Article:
But how do you take it from this report preview to a place to review your book?

Save Report for Editing

RootsMagic 8 gives you three options for saving your report. You can export a PDF, but that’s best for printing your report.

We want to edit what RootsMagic started, so instead, choose the options to either export to a TXT or DOCX file.

You can then open the TXT or DOCX file in your favorite text editing program.

You can also import the DOCX file into a desktop publishing program as well.

I prefer to save the file to the docs option.

Then, you can use this file in Google Docs, MS Word, Apple Pages, or LibreOffice.

So, save the file to the Microsoft Word option and close the RootsMagic program.

Make Two Copies of the File

You’re almost ready to start writing and revising this report, but heed this one piece of advice.

Save two copies of the initial file from RootsMagic.

  • Label one file with “ORIGINAL” at the end of the file name (i.e., GertrudeRangHistory_ORIGINAL).

  • Label the other file with “WORKING” at the end of the file name (i.e., GertrudeRangHistory_WORKING).

Make any revisions to the “WORKING” file.

Leave the original file untouched.

By so doing, if you make a change that you want to restore, you can go back to the original file, find the unchanged portion you want, and then copy and paste it into the working file. You can then continue with your revisions.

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What To Do Next ?

With the foundation of your ancestor’s story in your writing program, you enhance what RootsMagic has compiled for you. You can revise, reorder, and condense your commentary regarding the events in your ancestor’s life.

  • Add the new stories you have heard or discovered.

  • Include the family legend and discuss how true (or false) it is.

  • Insert photos, maps, and other graphics to enhance the story.

  • Add digitized documents that support the facts of your ancestor’s life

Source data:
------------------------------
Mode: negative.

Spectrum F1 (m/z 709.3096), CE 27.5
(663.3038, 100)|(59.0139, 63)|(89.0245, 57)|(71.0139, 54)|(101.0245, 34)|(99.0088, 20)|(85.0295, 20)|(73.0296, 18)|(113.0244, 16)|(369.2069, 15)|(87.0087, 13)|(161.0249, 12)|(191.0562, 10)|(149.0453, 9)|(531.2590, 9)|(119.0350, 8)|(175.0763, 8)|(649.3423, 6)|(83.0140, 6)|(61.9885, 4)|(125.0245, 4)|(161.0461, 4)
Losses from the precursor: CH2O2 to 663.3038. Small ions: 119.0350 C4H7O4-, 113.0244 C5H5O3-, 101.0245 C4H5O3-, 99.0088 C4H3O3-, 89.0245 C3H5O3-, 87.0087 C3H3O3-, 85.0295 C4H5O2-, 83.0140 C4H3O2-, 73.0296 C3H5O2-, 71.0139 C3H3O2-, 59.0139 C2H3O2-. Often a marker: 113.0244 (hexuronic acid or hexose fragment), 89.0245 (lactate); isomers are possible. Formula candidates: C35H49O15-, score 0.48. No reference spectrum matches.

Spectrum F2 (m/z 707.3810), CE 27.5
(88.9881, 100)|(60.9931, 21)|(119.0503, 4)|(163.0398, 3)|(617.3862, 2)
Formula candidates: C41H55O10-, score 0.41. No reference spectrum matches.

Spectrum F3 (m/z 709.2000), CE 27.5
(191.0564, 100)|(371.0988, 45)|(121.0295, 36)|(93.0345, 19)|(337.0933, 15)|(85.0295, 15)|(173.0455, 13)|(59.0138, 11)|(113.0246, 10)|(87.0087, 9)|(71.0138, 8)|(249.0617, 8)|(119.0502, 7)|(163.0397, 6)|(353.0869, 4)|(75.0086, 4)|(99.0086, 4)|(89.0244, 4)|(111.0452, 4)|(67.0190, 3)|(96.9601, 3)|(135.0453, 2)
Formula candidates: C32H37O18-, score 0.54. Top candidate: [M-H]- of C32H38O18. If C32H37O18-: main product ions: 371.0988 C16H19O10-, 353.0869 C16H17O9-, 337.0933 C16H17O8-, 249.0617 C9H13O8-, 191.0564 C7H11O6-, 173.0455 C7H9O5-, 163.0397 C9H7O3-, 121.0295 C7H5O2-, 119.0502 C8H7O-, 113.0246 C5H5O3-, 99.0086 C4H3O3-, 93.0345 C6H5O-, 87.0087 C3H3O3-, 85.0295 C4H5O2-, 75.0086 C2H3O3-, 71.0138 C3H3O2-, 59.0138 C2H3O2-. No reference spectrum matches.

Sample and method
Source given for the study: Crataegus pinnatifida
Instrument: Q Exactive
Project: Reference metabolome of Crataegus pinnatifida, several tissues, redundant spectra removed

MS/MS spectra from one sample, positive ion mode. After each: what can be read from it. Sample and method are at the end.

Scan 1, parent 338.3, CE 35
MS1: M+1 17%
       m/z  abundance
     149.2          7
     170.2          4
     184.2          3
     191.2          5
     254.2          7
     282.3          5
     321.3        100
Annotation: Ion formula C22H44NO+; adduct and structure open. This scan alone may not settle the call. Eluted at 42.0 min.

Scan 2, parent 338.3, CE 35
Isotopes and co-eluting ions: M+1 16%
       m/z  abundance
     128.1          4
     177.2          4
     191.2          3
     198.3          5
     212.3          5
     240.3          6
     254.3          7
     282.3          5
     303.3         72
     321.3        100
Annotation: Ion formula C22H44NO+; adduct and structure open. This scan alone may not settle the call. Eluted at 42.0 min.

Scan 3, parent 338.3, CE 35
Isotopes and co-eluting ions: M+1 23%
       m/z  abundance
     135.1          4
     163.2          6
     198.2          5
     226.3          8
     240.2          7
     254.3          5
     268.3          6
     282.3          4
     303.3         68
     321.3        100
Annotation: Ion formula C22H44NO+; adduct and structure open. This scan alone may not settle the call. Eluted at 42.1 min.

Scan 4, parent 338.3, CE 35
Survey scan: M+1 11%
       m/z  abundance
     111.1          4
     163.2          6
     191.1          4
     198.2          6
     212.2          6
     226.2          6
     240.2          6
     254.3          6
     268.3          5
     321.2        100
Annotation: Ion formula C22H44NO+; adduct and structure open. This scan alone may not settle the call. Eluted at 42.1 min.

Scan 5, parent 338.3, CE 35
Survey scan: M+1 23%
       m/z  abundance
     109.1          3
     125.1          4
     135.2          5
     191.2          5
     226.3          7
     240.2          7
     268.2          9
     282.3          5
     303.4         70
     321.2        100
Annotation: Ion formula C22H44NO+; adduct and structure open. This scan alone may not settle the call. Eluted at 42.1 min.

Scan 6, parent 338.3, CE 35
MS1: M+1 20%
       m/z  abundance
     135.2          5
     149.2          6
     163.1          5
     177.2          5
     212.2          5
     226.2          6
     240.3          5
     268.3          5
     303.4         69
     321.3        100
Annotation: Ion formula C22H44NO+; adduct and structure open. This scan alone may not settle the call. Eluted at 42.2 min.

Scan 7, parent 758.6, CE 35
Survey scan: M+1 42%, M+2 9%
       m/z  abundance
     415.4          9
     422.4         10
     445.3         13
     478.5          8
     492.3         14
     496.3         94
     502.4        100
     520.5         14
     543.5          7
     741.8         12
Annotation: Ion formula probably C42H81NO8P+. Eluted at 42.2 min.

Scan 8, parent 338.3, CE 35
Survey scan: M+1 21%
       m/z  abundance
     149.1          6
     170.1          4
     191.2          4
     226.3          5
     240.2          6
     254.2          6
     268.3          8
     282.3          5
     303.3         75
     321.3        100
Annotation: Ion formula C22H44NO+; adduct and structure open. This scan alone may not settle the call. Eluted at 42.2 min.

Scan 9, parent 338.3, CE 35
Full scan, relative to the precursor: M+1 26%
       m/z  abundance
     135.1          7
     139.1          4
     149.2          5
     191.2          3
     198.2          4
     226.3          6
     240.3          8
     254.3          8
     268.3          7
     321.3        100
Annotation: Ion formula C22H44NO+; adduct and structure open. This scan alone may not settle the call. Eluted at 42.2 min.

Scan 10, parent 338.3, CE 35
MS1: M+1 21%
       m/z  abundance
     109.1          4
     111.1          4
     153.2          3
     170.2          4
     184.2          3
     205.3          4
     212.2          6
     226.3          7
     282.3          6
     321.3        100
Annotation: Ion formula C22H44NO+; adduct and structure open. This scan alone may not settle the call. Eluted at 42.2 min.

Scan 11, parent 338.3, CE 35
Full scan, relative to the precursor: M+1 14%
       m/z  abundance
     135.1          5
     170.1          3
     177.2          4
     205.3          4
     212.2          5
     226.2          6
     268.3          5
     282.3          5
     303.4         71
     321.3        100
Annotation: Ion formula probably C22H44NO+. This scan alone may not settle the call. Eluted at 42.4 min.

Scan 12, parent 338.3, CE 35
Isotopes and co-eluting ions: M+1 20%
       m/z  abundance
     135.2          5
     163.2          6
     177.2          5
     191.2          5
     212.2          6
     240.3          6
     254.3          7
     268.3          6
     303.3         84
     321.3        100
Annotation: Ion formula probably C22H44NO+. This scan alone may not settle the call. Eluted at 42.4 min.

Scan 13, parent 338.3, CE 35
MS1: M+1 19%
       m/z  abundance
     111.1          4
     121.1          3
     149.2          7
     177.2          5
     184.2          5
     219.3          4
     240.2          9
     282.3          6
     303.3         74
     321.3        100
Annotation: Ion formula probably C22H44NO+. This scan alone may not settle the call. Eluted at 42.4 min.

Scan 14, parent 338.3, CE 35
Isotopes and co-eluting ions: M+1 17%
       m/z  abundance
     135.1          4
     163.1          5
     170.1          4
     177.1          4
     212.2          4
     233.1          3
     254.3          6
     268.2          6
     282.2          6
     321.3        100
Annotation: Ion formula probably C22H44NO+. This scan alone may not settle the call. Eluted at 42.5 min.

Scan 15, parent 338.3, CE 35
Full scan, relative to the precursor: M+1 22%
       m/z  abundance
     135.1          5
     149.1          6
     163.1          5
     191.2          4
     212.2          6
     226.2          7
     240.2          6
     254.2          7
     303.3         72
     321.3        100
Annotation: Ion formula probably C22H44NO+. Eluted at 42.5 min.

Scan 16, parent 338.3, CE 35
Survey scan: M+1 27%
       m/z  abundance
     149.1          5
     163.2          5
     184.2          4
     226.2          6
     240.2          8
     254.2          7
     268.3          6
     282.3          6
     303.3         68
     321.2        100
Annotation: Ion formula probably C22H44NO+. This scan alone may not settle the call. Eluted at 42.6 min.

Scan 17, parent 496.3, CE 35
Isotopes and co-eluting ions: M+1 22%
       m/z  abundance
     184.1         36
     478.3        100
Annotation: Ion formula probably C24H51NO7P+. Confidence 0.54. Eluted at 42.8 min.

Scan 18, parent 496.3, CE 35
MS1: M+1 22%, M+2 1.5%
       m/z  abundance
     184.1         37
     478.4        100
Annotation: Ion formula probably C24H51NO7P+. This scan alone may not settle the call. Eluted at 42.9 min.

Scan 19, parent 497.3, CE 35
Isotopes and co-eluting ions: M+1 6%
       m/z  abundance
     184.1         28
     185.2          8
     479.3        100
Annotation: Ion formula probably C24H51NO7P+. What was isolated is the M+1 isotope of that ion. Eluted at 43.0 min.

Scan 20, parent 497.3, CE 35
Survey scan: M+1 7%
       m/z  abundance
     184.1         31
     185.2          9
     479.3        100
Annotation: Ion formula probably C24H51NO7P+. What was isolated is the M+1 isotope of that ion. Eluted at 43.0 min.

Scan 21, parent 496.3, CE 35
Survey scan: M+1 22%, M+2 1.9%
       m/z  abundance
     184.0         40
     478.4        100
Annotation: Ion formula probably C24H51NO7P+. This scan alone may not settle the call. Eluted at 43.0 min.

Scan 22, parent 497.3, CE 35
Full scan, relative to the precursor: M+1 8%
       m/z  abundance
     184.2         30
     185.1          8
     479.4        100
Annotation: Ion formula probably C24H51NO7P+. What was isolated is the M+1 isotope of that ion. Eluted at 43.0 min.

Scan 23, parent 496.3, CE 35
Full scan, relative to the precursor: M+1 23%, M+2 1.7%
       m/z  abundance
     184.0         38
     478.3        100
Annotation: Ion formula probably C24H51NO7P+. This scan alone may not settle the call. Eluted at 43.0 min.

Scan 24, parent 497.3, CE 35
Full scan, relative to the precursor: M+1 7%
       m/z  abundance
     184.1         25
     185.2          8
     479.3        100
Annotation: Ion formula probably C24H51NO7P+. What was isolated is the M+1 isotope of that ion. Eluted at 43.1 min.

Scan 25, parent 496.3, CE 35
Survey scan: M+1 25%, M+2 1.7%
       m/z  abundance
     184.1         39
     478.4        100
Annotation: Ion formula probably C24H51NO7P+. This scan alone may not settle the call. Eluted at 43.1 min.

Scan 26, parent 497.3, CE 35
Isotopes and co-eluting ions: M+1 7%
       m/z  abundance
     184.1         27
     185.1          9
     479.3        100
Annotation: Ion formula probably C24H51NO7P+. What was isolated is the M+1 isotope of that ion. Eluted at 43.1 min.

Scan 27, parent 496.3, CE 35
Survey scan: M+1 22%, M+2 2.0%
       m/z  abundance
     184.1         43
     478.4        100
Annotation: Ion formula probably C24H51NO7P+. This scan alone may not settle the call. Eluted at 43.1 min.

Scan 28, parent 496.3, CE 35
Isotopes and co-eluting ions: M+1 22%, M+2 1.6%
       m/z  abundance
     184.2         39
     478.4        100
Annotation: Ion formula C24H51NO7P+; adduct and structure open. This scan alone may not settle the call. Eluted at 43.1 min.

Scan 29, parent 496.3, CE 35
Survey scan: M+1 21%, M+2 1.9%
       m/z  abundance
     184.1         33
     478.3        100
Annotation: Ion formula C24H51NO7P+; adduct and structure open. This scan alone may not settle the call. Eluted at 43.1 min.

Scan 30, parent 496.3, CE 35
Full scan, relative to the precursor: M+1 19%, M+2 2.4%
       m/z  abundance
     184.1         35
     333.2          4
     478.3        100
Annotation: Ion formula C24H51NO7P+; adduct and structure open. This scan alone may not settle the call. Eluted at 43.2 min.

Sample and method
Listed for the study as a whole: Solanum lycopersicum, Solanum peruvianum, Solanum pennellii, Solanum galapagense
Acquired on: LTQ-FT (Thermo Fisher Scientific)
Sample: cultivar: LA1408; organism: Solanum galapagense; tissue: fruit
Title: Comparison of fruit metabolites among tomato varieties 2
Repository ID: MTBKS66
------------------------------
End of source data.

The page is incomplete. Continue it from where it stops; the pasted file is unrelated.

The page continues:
• Incorporate family context, so the focus isn’t just on one individual but on them as part of a larger group.

  • Utilize historical context to help your reader visualize and understand the world in which this ancestor lived.

  • Add chapters and headings to break up the text.

  • Add tables to make some data more interesting and digestible.

With the familial structure in place, your file is ready to take you where the writing process goes. You will not have writer’s block because you’ve skipped the step of creating the first draft.

All of your research and notes are in one place.

Now, it’s time to make it more readable.

However, as you work with this file, you may discover a few obstacles that I wish to prepare you for.

Cumbersome File Sizes

While you can have multiple generations in one report, you will soon learn that large file sizes and your computer are often incompatible.

Lengthy text and source citations, graphics, and images use many computer resources.

Therefore, you struggle to work efficiently because your computer does not keep up with your writing and editing.

Consider breaking up your file into one person or generation per file. You could also break up the story of a person into chapters of their life.